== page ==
The angle of the eminence works hand in hand with the angle of the anterior guidance to create the posterior excursive disclusion or interferences. On an articulator often we set the angle of the condylar path using an assumption. The assumption is designed so that 80-85% of your patient population has a eminence with a steeper angle. This means that if the laboratory creates posterior disclusion on the articulator, you will have equal or greater disclusion in the patient’s mouth. The risk is that in the 15-20% of your patient base whose actual eminence is flatter than the assumption you will see posterior interferences that have to be eliminated chairside even though on the articulator the restorations didn’t touch. Another possible outcome is in patients whose eminence is significantly steeper than the assumption. The restorations may me made flat enough they notice a decrease in chewing efficiency. It often shows up as a complaint that crackers or fragments of nuts pack on the occlusal table of the new restorations.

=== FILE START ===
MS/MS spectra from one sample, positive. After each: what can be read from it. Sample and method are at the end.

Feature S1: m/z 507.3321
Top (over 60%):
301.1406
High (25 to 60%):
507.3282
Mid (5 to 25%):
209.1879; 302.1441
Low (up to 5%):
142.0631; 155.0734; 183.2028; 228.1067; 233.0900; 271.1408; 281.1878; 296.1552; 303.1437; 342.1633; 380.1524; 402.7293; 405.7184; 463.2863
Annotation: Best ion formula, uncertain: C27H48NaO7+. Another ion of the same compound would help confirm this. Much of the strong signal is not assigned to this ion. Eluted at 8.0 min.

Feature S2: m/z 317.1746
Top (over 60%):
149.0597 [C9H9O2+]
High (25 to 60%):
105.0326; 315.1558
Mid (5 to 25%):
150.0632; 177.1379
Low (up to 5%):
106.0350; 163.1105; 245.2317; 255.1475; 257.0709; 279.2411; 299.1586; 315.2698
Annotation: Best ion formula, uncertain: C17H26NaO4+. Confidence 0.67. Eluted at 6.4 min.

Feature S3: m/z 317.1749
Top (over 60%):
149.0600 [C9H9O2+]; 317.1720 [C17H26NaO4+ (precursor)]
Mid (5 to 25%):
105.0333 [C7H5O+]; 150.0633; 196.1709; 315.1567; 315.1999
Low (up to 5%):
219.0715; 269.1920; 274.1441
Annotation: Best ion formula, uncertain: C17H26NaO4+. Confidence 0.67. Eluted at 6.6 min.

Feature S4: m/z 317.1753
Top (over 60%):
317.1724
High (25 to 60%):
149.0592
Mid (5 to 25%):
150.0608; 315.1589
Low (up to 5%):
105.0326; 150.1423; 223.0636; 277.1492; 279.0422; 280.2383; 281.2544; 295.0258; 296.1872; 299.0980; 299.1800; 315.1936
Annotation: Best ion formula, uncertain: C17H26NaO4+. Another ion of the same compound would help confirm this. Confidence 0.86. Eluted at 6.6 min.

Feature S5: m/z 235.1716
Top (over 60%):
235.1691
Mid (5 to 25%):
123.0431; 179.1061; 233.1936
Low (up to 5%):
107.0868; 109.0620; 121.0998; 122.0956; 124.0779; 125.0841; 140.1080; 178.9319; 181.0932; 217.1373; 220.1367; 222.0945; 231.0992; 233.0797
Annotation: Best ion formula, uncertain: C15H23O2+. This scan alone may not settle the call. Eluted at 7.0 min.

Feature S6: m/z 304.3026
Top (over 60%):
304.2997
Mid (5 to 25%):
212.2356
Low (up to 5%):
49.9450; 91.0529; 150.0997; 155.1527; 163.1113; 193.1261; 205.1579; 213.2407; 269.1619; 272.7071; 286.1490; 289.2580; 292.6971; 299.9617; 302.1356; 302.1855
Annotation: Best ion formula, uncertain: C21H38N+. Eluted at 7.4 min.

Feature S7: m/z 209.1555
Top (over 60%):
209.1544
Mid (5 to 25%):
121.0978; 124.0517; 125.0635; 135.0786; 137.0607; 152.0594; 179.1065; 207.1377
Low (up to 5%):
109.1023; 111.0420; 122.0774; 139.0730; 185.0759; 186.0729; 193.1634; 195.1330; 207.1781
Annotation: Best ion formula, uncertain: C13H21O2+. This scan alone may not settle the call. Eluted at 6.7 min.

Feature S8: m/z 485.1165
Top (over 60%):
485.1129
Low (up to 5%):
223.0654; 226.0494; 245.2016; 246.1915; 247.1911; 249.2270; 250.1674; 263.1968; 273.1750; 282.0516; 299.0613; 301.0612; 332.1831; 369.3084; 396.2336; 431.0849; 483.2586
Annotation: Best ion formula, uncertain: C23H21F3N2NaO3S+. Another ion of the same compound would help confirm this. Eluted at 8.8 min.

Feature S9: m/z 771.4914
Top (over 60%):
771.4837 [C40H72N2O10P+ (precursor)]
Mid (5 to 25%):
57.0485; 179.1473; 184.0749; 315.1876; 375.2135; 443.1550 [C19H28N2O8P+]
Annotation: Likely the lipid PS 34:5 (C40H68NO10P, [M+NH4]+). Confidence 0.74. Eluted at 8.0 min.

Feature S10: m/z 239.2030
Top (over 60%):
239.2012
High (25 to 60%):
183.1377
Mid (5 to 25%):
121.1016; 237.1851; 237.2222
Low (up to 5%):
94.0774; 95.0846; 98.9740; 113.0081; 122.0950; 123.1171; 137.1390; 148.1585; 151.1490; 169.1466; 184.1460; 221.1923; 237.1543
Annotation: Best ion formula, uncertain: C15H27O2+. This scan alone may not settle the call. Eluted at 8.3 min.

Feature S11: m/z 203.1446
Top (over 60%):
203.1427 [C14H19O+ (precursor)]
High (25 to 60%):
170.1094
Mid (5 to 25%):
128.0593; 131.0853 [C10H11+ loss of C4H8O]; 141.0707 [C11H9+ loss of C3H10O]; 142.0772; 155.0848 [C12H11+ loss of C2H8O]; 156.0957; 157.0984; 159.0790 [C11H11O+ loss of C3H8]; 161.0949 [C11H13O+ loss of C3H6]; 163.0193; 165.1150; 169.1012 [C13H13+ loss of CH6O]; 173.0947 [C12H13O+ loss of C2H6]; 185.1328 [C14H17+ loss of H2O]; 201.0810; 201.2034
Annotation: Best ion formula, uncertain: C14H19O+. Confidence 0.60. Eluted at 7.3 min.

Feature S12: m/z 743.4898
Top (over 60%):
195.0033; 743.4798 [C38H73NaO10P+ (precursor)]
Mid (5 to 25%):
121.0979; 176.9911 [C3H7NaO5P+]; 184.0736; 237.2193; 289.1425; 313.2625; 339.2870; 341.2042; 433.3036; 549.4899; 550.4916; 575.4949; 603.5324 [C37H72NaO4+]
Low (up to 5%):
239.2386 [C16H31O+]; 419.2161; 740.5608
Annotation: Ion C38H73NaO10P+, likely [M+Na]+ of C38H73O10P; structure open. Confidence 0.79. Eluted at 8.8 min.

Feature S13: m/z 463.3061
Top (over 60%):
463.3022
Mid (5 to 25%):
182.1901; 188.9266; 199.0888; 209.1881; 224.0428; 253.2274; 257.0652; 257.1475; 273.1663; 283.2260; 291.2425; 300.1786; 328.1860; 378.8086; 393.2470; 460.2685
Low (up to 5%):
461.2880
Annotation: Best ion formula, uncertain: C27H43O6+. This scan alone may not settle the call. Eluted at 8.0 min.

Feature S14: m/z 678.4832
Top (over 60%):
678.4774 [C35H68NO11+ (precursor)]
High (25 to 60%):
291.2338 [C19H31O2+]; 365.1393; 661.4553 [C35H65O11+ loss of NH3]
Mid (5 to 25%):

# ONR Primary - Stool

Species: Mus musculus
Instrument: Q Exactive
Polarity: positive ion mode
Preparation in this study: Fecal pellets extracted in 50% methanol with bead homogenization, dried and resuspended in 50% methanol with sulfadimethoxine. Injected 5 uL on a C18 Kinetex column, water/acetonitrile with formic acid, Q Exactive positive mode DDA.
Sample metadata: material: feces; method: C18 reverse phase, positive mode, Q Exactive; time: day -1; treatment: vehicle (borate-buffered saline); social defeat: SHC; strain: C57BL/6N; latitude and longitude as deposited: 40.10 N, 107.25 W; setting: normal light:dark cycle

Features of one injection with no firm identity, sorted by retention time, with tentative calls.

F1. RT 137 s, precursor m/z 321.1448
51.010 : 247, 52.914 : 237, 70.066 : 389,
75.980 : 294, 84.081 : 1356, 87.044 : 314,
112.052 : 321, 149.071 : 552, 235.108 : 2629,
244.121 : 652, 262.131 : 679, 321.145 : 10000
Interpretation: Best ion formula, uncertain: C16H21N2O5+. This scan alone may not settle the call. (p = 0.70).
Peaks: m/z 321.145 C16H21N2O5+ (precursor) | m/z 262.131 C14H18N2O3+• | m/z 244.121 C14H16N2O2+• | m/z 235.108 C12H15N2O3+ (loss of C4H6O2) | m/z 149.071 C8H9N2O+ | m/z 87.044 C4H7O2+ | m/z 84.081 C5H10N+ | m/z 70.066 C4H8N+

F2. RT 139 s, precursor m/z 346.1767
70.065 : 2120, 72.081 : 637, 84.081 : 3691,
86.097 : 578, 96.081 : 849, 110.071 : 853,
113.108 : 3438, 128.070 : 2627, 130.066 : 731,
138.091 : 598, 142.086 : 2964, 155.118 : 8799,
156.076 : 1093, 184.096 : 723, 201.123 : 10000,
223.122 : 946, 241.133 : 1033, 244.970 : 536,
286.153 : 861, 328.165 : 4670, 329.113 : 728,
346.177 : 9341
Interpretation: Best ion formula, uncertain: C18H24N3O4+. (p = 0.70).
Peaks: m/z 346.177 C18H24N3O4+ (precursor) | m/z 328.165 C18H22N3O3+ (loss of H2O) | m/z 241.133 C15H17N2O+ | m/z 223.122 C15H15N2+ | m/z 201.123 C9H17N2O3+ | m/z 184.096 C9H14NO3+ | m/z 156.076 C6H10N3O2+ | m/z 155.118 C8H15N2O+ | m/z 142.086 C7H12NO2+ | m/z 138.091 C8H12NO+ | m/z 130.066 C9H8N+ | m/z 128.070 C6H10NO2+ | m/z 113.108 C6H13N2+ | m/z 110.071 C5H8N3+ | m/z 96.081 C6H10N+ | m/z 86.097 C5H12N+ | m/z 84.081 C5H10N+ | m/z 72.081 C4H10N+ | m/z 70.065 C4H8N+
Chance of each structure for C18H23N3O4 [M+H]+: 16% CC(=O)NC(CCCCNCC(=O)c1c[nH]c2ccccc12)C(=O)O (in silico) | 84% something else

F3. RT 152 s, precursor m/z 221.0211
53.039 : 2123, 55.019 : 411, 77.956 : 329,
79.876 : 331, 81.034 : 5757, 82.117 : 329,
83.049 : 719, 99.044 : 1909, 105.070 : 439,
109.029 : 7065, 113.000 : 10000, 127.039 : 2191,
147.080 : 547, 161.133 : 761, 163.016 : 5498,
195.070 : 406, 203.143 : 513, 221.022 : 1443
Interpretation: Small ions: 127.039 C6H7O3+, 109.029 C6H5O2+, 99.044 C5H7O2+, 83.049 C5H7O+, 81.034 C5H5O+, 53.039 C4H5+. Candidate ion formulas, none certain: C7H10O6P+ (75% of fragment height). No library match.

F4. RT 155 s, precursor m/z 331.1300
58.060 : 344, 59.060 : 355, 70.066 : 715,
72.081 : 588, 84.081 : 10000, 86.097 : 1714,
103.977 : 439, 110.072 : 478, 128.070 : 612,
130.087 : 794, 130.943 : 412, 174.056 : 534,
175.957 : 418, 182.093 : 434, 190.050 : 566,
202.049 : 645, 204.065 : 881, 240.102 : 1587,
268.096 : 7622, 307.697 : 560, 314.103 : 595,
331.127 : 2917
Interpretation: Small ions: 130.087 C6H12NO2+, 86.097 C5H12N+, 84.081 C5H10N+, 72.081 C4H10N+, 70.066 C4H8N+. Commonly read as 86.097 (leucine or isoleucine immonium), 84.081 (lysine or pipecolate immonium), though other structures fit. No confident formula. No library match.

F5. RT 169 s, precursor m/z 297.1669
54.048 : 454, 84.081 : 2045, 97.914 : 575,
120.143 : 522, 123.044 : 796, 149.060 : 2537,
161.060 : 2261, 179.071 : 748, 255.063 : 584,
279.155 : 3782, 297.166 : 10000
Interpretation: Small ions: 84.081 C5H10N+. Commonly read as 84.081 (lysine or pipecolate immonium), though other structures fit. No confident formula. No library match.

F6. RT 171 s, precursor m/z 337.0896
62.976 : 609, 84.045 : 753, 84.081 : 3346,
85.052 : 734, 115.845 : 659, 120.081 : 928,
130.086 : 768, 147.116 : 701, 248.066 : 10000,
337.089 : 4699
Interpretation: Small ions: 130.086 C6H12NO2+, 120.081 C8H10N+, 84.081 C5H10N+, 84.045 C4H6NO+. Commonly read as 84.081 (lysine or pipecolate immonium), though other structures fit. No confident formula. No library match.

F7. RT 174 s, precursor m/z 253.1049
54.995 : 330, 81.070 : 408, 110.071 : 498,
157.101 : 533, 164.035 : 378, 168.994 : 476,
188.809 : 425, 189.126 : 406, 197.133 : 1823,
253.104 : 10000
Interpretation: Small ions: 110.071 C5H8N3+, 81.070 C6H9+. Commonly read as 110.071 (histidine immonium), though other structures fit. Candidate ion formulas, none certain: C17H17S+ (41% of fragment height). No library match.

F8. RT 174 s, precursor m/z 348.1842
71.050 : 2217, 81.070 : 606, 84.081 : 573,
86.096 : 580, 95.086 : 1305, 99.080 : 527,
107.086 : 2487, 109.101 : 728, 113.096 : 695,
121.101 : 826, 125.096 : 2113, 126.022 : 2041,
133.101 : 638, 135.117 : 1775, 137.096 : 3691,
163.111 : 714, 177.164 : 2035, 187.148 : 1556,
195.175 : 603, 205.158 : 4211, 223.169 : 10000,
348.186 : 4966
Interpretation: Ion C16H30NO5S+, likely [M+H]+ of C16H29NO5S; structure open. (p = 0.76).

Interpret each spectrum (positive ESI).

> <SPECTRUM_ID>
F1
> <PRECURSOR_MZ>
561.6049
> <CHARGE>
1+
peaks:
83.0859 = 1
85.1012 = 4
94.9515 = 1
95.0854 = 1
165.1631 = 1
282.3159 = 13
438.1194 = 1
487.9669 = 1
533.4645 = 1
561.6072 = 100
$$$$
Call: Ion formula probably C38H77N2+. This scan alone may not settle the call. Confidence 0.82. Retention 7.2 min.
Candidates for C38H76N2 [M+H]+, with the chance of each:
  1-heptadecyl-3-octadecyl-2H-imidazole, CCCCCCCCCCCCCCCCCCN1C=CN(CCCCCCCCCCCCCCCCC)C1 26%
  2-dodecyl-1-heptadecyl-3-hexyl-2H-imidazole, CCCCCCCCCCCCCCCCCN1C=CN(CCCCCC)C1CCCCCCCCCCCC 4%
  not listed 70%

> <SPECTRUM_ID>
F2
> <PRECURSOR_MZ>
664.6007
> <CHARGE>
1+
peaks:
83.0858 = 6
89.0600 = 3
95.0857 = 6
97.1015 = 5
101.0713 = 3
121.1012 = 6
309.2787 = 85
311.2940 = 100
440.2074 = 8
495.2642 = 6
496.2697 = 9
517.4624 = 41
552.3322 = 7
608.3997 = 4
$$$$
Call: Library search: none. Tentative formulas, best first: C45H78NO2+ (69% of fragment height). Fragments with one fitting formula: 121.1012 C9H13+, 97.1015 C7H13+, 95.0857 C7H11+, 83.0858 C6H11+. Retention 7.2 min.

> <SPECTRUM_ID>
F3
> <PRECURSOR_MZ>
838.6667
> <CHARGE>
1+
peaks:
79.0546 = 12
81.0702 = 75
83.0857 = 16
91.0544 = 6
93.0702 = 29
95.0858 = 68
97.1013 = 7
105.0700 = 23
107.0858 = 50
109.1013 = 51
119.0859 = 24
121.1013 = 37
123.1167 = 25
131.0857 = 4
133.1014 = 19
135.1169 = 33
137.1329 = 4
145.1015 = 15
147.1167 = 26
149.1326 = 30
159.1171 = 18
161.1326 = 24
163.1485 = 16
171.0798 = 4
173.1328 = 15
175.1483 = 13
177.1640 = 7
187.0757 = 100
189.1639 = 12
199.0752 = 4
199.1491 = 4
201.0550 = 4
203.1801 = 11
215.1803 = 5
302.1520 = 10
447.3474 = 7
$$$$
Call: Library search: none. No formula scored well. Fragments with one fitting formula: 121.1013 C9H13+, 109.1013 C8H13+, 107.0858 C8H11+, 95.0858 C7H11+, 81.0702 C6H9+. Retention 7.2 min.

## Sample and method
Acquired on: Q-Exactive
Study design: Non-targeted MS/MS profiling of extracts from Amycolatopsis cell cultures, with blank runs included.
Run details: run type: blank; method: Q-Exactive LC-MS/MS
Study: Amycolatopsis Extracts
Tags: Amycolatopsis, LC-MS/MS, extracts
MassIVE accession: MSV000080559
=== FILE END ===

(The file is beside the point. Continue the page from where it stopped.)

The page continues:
A semi-adjustable articulator can be customized to closely match the actual angle of the eminnence, therefore increasing the accuracy of the final restorations. The most common way to do this is taking a protrusive bite record. An alternative is to take an end to end retracted photograph as part of your images for the lab. It is important that the incisors are resting on the incisal edges and the second molars are visible and in focus. The laboratory can then match the posterior disclusion on the articulator with the models touching end to end by dialing the condylar setting to match what they see in the photograph. This condylar setting is now recorded on the model with a sharpie marker for future reference.
Daniel O'Rourke says
Taking a hinge axis is the most accurate way of capturing the condylar eminence. I know of only a few articulators that offer the hinge.
I use them in my laboratory on a daily basis.